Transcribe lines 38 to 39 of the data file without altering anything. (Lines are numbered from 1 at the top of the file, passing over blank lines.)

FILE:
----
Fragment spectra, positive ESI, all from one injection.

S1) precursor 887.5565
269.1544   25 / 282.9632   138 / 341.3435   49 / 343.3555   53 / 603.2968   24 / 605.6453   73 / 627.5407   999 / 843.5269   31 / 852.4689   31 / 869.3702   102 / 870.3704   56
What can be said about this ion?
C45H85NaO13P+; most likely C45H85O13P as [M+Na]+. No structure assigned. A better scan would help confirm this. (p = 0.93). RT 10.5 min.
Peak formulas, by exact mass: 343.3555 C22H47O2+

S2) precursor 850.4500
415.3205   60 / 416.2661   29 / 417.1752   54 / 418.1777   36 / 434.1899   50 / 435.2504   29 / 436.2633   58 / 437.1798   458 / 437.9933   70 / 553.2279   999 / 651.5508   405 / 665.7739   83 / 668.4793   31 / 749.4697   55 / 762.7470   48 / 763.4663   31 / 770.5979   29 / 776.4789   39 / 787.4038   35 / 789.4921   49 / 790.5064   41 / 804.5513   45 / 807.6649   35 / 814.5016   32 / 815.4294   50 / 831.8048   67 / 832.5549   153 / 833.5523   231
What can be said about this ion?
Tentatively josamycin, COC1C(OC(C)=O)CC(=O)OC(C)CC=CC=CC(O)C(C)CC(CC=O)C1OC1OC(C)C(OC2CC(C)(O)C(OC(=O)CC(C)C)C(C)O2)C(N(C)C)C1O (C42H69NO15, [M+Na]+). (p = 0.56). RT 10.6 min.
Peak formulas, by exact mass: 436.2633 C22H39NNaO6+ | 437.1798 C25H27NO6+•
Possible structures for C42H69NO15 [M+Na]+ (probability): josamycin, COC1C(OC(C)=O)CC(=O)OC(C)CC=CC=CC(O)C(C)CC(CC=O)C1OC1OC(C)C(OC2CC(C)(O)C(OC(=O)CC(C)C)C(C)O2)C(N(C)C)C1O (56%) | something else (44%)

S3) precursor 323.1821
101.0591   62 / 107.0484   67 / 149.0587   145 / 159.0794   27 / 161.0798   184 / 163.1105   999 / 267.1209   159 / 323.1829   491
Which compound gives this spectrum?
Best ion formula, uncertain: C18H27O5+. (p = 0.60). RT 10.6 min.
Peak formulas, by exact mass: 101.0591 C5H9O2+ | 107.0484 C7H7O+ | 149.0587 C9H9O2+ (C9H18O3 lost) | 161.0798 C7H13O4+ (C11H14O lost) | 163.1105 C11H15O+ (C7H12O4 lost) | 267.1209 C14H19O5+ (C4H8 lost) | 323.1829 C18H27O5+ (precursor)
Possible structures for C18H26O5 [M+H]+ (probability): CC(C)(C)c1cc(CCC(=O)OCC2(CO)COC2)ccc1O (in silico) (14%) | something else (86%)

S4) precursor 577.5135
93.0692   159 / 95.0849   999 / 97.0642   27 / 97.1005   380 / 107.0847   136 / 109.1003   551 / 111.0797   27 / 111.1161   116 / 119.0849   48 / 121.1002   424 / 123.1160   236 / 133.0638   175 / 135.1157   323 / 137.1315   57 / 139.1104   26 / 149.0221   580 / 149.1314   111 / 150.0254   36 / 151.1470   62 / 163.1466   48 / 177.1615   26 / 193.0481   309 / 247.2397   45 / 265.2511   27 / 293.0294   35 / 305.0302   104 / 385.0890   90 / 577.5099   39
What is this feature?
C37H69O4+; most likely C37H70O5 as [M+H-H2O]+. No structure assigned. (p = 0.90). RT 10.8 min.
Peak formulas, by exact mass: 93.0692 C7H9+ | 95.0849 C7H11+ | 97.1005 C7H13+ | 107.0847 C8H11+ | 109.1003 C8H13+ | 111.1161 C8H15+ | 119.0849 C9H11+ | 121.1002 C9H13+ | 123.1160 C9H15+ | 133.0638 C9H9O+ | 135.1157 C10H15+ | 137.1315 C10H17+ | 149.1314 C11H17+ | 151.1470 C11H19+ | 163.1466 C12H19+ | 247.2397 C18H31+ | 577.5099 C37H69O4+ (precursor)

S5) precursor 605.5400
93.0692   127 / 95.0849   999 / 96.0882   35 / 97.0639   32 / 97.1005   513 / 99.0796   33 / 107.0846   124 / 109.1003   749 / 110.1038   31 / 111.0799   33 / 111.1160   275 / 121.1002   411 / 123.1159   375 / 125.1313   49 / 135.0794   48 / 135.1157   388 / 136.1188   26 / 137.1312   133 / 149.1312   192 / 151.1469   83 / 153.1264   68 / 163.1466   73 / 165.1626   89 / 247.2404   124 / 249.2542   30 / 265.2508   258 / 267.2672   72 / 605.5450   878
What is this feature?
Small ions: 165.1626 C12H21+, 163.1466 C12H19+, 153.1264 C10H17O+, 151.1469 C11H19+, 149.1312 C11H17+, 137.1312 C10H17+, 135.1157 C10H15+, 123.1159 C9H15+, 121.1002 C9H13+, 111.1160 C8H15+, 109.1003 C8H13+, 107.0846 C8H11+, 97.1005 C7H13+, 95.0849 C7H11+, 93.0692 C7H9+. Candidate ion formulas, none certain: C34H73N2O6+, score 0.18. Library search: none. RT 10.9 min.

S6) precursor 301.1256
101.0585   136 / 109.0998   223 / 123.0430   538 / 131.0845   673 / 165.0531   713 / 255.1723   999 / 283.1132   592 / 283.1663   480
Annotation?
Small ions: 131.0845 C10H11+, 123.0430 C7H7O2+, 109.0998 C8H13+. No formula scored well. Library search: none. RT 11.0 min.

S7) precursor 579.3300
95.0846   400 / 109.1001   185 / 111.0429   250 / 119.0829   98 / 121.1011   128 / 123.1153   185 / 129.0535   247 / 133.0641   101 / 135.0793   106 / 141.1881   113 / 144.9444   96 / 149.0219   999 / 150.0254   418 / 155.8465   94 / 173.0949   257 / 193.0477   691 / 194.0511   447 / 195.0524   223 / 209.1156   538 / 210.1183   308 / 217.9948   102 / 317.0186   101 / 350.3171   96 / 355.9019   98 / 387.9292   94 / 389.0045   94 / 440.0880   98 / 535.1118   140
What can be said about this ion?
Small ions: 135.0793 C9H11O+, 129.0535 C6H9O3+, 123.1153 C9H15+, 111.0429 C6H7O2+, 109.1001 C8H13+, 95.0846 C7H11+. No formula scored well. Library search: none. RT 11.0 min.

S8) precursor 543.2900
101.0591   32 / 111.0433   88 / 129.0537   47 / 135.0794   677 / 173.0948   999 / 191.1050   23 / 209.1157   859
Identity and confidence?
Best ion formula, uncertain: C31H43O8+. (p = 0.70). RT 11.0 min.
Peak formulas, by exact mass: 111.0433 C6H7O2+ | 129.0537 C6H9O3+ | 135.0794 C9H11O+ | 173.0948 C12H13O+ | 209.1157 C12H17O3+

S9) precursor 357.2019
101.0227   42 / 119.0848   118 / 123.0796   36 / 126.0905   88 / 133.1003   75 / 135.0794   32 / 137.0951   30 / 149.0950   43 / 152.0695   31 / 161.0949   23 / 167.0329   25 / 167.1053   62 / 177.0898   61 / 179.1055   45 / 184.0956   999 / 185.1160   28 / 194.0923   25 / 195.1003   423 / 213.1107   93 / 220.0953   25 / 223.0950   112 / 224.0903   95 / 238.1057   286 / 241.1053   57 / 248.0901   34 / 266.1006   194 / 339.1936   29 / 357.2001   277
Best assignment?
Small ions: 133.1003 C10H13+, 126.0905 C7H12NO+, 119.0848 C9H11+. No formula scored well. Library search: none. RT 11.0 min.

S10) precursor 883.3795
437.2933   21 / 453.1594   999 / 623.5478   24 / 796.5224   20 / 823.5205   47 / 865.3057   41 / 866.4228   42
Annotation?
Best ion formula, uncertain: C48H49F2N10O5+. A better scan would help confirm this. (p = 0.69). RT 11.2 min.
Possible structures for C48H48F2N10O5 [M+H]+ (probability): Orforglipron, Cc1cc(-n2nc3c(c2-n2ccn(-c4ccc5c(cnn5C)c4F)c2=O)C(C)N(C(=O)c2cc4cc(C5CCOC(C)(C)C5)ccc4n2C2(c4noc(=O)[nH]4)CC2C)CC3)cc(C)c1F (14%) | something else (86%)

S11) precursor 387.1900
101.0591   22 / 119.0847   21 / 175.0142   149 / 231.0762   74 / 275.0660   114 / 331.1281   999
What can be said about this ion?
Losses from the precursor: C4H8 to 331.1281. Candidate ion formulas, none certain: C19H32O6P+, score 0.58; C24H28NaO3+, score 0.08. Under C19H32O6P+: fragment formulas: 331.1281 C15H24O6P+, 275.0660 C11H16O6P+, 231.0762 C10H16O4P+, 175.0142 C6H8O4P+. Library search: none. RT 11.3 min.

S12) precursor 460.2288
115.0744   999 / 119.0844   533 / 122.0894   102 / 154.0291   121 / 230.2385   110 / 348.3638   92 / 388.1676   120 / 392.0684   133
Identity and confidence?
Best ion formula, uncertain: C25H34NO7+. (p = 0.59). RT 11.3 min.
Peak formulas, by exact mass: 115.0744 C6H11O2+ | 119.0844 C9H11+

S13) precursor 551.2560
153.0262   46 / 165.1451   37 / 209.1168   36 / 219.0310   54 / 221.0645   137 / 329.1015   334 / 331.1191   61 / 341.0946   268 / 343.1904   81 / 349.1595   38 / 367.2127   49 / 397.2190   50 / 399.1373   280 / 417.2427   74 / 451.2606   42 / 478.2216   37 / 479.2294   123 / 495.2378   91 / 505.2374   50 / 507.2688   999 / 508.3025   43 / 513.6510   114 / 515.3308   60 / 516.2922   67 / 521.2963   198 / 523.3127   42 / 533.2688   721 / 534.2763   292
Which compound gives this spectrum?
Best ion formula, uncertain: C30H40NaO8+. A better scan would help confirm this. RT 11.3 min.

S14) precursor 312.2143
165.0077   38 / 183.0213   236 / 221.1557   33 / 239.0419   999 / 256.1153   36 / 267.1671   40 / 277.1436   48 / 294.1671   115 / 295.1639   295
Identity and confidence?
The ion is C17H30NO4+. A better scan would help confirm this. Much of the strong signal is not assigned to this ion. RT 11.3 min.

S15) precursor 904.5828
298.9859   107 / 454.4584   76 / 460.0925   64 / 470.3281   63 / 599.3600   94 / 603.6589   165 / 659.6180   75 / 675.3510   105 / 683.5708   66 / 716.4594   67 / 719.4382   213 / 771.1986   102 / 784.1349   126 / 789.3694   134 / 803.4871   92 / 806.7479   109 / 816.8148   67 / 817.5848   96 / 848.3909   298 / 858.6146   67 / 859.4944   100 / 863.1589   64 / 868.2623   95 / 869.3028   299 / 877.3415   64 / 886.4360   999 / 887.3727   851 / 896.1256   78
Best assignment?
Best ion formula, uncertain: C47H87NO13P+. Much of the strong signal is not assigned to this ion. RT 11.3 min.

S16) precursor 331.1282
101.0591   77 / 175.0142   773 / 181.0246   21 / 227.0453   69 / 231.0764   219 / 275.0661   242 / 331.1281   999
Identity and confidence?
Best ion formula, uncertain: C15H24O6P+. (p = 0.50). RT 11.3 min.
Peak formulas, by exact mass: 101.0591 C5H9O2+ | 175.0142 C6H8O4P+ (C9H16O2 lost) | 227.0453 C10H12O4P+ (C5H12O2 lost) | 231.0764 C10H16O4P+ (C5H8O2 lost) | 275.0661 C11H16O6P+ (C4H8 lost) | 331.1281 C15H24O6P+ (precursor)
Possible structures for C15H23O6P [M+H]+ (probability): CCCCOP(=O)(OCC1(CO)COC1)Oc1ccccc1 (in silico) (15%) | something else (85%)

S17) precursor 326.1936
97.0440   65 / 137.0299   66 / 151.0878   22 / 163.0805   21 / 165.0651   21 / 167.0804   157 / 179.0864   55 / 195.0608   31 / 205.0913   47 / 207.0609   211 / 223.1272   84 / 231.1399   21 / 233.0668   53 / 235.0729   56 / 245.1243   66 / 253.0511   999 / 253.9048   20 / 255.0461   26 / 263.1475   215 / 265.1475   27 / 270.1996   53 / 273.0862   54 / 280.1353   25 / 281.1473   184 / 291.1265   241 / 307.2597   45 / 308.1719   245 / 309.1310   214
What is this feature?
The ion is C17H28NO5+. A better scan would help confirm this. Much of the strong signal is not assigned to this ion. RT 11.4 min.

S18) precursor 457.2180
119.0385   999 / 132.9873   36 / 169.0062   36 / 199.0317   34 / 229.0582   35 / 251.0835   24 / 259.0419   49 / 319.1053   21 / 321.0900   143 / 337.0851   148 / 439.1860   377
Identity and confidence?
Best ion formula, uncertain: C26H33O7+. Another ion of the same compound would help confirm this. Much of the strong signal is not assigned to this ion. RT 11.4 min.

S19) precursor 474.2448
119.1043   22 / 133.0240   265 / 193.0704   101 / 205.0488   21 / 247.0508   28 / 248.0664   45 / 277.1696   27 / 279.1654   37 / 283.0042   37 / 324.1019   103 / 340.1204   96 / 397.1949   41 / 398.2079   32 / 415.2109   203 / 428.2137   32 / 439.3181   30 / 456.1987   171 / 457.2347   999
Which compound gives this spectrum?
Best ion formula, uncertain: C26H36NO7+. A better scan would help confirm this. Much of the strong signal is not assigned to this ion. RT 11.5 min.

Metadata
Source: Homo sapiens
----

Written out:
Identity and confidence?
Best ion formula, uncertain: C31H43O8+. (p = 0.70). RT 11.0 min.